Thanks! I really liked her in Outcast, and I wanted to know what her story was.
alle, alle auch sind frei: SGA//blindingthedaytheystop on February 10th, 2008 09:14 pm (UTC)
I really enjoyed this, especially the hints of their lives in a wider perspective--talking to Nancy's mother and going to John's parents' for Christmas. Your Nancy was wonderful and I loved the last line! :)
thedeadparrot: it's alrightthedeadparrot on February 11th, 2008 04:01 pm (UTC)
Thanks! I love coming up with those little details, and I love to think that their marriage had its ups and downs and that Nancy acknowledges it all.
Vera: buddhacopracat on February 10th, 2008 10:04 pm (UTC)
Oh, how sad. You write that empty space as two people pull apart very well.
thedeadparrot: beauty breakdownthedeadparrot on February 11th, 2008 04:06 pm (UTC)
Thank you! That was pretty much what I was going for, so I'm glad it came across.
Pocusabracah on February 10th, 2008 10:46 pm (UTC)
Nice job! Nancy did come across as the type who knew what was best for her and even though it was tough, she knew she had to do it to stay who she was. I liked how you said "She could let him leave, and she could stay, and it would get easier every time. Maybe, in the end, she'd stop caring." That seemed like an unacceptable change for her.

Now we need a reaction from John reading her note.
thedeadparrot: atlantisthedeadparrot on February 11th, 2008 04:13 pm (UTC)
Thanks! You pretty much hit on how I see her, as someone who realizes that it's better for her to go than it is for her to stay.
(Deleted comment)
thedeadparrot: crouching tigerthedeadparrot on February 11th, 2008 04:17 pm (UTC)
Thank you! I really did want to write her as someone with very understandable reasons for doing what she does.

And that seems like an awesome comm! Thanks for pointing me to it.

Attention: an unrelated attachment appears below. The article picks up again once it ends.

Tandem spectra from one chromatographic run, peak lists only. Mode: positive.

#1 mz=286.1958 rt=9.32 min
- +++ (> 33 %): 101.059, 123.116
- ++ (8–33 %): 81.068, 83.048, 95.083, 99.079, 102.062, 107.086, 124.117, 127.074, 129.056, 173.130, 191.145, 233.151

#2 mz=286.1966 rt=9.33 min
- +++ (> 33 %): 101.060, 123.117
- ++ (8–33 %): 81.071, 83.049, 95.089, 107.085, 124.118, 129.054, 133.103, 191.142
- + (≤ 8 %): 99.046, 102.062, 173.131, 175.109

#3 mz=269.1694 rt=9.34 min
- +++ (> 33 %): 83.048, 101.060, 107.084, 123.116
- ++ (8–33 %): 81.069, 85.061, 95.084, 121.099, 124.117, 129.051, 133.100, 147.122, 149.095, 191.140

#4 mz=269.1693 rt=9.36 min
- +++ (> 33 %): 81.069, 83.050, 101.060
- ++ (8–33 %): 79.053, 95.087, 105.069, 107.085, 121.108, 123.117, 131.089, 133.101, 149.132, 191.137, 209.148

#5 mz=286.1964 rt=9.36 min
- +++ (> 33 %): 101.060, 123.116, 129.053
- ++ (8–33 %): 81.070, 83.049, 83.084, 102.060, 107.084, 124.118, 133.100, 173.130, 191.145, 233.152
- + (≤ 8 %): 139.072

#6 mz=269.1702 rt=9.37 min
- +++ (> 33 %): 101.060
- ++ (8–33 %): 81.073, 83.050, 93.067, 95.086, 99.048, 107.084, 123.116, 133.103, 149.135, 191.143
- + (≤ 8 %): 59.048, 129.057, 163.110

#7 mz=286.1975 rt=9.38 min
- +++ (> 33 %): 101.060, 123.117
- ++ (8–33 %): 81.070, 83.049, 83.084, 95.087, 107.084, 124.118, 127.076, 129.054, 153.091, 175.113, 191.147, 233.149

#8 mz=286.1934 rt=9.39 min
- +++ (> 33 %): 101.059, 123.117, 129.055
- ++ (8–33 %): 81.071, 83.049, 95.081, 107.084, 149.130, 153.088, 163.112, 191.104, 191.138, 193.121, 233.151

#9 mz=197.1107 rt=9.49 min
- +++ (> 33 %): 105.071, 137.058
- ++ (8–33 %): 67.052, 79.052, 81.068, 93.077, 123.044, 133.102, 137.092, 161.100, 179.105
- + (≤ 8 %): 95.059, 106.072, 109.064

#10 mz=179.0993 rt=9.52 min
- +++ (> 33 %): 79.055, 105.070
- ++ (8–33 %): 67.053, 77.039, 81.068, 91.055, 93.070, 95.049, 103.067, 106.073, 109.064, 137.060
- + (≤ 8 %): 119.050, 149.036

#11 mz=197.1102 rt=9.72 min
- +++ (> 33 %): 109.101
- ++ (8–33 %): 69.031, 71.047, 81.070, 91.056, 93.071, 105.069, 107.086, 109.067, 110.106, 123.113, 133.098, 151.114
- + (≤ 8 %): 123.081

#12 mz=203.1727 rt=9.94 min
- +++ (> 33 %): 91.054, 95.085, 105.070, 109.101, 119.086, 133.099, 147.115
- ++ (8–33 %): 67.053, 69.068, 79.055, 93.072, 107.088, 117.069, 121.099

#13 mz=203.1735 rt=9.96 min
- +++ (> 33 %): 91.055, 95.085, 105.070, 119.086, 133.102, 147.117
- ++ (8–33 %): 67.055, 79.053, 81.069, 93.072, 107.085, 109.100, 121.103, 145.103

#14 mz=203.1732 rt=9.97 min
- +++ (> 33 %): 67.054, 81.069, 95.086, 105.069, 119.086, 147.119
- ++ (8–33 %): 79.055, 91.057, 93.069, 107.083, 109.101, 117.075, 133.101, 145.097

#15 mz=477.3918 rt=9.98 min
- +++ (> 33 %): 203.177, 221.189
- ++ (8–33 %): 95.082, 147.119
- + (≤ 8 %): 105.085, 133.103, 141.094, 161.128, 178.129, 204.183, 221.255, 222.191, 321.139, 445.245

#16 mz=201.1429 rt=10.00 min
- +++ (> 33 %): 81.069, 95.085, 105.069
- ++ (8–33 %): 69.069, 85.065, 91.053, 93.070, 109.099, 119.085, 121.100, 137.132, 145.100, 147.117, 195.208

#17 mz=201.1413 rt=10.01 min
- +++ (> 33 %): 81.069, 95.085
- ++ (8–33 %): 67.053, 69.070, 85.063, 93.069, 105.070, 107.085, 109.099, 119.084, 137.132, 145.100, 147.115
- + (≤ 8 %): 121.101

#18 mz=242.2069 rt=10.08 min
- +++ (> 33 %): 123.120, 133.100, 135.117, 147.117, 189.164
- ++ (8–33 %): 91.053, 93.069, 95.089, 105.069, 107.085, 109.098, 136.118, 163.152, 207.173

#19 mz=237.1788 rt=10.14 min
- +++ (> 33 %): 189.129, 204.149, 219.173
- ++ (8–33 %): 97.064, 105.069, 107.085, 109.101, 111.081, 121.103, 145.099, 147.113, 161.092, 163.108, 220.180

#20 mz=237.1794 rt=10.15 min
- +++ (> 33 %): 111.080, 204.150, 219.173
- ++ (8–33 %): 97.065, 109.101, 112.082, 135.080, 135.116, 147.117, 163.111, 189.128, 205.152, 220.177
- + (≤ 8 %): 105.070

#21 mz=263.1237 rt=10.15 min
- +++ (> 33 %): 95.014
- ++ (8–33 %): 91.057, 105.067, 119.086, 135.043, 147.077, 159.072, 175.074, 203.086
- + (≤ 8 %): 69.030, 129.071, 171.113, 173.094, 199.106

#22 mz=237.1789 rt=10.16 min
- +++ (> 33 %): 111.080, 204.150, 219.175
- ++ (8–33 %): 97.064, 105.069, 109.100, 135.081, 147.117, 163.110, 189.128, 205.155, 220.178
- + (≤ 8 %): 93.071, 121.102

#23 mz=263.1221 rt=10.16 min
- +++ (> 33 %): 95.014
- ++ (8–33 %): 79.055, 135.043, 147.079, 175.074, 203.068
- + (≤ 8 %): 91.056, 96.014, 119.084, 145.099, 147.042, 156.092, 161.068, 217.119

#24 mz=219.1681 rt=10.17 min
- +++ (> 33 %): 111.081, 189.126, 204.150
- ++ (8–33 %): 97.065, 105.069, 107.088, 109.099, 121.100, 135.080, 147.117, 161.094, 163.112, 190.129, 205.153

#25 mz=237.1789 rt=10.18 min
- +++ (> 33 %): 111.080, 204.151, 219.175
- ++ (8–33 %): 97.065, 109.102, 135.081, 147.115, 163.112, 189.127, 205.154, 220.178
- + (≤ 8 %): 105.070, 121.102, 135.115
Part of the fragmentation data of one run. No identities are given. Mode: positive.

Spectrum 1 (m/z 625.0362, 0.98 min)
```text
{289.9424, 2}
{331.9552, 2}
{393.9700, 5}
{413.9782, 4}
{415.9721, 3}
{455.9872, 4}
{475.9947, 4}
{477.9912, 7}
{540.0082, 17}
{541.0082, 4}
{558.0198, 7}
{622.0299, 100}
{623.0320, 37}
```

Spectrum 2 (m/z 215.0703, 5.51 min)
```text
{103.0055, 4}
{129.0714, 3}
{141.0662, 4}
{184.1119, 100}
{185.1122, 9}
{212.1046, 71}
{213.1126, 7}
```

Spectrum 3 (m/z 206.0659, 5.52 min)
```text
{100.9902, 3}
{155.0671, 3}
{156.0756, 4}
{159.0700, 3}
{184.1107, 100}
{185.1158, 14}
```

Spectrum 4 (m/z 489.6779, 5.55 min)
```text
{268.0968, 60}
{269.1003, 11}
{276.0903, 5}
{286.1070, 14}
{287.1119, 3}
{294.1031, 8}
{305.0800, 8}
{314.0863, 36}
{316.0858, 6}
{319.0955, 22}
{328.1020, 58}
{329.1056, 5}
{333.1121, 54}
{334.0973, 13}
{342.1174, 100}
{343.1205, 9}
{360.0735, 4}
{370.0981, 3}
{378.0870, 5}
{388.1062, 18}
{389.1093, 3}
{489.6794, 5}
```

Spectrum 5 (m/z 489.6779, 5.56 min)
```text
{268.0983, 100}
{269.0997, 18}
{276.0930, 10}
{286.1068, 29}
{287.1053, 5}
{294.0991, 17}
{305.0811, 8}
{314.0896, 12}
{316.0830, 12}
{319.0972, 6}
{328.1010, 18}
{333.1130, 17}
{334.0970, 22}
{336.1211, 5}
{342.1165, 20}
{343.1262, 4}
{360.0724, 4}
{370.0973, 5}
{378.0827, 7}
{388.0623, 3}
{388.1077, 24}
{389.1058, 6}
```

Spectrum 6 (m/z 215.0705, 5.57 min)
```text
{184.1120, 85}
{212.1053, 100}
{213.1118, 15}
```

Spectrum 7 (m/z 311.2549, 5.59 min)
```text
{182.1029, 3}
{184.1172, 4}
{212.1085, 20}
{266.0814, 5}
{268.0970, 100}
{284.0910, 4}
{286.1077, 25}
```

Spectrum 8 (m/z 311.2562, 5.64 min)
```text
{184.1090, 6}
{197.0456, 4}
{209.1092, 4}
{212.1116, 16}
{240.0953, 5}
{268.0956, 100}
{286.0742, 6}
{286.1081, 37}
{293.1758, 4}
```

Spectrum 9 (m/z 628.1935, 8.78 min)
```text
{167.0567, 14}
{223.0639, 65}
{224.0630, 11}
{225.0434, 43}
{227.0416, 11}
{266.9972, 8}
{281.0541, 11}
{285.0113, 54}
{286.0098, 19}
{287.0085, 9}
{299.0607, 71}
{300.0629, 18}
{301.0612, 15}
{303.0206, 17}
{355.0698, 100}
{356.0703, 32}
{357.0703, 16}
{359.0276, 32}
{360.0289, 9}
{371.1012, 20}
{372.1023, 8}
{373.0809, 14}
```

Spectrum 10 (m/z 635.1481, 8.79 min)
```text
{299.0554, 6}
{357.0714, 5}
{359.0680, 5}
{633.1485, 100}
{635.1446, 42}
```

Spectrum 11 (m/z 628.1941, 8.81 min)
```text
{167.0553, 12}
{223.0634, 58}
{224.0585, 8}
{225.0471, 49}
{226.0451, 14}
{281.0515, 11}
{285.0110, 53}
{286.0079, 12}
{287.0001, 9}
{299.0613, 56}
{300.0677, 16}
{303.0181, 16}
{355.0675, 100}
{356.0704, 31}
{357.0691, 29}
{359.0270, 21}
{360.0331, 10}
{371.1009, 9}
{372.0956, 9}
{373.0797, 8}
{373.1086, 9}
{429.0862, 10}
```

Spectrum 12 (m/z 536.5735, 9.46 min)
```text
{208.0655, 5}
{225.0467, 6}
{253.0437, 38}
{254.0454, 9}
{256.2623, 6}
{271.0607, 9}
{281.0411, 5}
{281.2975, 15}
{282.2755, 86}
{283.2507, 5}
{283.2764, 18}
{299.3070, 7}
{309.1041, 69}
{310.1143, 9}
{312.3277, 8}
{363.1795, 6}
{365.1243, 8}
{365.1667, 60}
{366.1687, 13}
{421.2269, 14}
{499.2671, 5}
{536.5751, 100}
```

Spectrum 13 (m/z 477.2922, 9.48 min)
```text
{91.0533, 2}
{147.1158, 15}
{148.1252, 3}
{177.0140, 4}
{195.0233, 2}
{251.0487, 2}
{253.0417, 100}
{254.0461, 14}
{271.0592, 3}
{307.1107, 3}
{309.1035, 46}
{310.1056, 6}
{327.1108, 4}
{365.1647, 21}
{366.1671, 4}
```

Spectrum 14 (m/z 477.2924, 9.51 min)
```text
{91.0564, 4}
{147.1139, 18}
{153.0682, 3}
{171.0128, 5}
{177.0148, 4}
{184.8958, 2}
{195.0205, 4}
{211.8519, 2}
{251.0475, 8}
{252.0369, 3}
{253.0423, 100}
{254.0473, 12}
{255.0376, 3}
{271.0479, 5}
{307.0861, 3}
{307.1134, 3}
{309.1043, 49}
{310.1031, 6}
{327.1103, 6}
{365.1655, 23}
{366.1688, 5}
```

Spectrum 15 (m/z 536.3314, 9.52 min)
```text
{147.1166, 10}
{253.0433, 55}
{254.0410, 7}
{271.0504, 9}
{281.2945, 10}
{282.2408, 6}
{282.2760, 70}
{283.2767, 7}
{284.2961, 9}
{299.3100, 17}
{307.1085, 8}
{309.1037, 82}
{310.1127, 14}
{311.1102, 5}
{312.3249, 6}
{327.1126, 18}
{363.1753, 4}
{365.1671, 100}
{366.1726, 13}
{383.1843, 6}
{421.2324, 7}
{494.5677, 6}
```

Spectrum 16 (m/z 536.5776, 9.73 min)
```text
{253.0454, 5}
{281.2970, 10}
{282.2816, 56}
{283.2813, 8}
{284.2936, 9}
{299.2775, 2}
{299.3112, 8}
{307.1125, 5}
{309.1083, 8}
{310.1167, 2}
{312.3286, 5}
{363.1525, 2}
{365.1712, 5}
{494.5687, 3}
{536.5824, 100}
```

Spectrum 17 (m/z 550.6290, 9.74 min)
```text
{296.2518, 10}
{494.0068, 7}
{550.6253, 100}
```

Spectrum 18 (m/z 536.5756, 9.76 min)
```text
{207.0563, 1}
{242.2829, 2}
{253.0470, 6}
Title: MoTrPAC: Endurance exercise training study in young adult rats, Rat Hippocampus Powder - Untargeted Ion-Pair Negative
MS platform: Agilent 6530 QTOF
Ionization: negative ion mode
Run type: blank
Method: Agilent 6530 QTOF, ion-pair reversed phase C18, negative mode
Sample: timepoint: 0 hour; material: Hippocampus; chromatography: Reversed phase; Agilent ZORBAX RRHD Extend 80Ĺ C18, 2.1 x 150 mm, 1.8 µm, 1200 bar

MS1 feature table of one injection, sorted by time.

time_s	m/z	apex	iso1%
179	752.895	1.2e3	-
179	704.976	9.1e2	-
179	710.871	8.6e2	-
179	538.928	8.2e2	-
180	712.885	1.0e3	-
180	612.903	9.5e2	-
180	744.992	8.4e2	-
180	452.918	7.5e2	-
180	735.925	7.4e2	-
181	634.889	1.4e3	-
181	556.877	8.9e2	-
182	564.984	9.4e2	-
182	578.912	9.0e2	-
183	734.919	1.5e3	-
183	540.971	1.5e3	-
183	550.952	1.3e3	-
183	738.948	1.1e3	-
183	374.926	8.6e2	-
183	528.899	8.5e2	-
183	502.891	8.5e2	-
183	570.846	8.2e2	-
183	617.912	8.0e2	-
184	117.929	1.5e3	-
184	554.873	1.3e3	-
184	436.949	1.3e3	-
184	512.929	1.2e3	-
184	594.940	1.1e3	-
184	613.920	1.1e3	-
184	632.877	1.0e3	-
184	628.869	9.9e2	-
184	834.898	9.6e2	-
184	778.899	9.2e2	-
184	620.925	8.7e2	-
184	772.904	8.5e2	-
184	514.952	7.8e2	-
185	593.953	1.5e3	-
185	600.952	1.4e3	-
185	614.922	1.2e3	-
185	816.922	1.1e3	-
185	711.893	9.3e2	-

Roga: sga: teylaroga on February 10th, 2008 10:56 pm (UTC)
ROCKY RACCOON! That's perfect. And I love this relationship you've built between them, this characterization of Nancy that I want to read more about. Your touch is magic.
thedeadparrot: shepthedeadparrot on February 11th, 2008 04:21 pm (UTC)
The Beatles, seriously. You know John's dorky enough to do it. And thanks! I really liked Nancy, from what we've seen. I hope we get more of her soon. Or ever, even.
sheafrotherdon on February 10th, 2008 11:58 pm (UTC)
Oh, this is absolutely beautiful. What a gorgeous look inside Nancy's mind. ♥
thedeadparrot: going placesthedeadparrot on February 11th, 2008 04:23 pm (UTC)
Thank you! I'm glad you enjoyed it.
maxinemayer: JohnBlackandWhitemaxinemayer on February 11th, 2008 02:42 am (UTC)
Happy When It Rains - story
Excellent story from Nancy's viewpoint. Very realistic. Thanks for sharing.
Love, max
thedeadparrot: Let it bethedeadparrot on February 11th, 2008 04:24 pm (UTC)
Re: Happy When It Rains - story
Thanks! I was hoping that it felt real and honest.
(Deleted comment)
thedeadparrot: shepthedeadparrot on February 12th, 2008 05:52 pm (UTC)
Thank you! Yeah, I think John tried, you know? And in the end it still wasn't enough.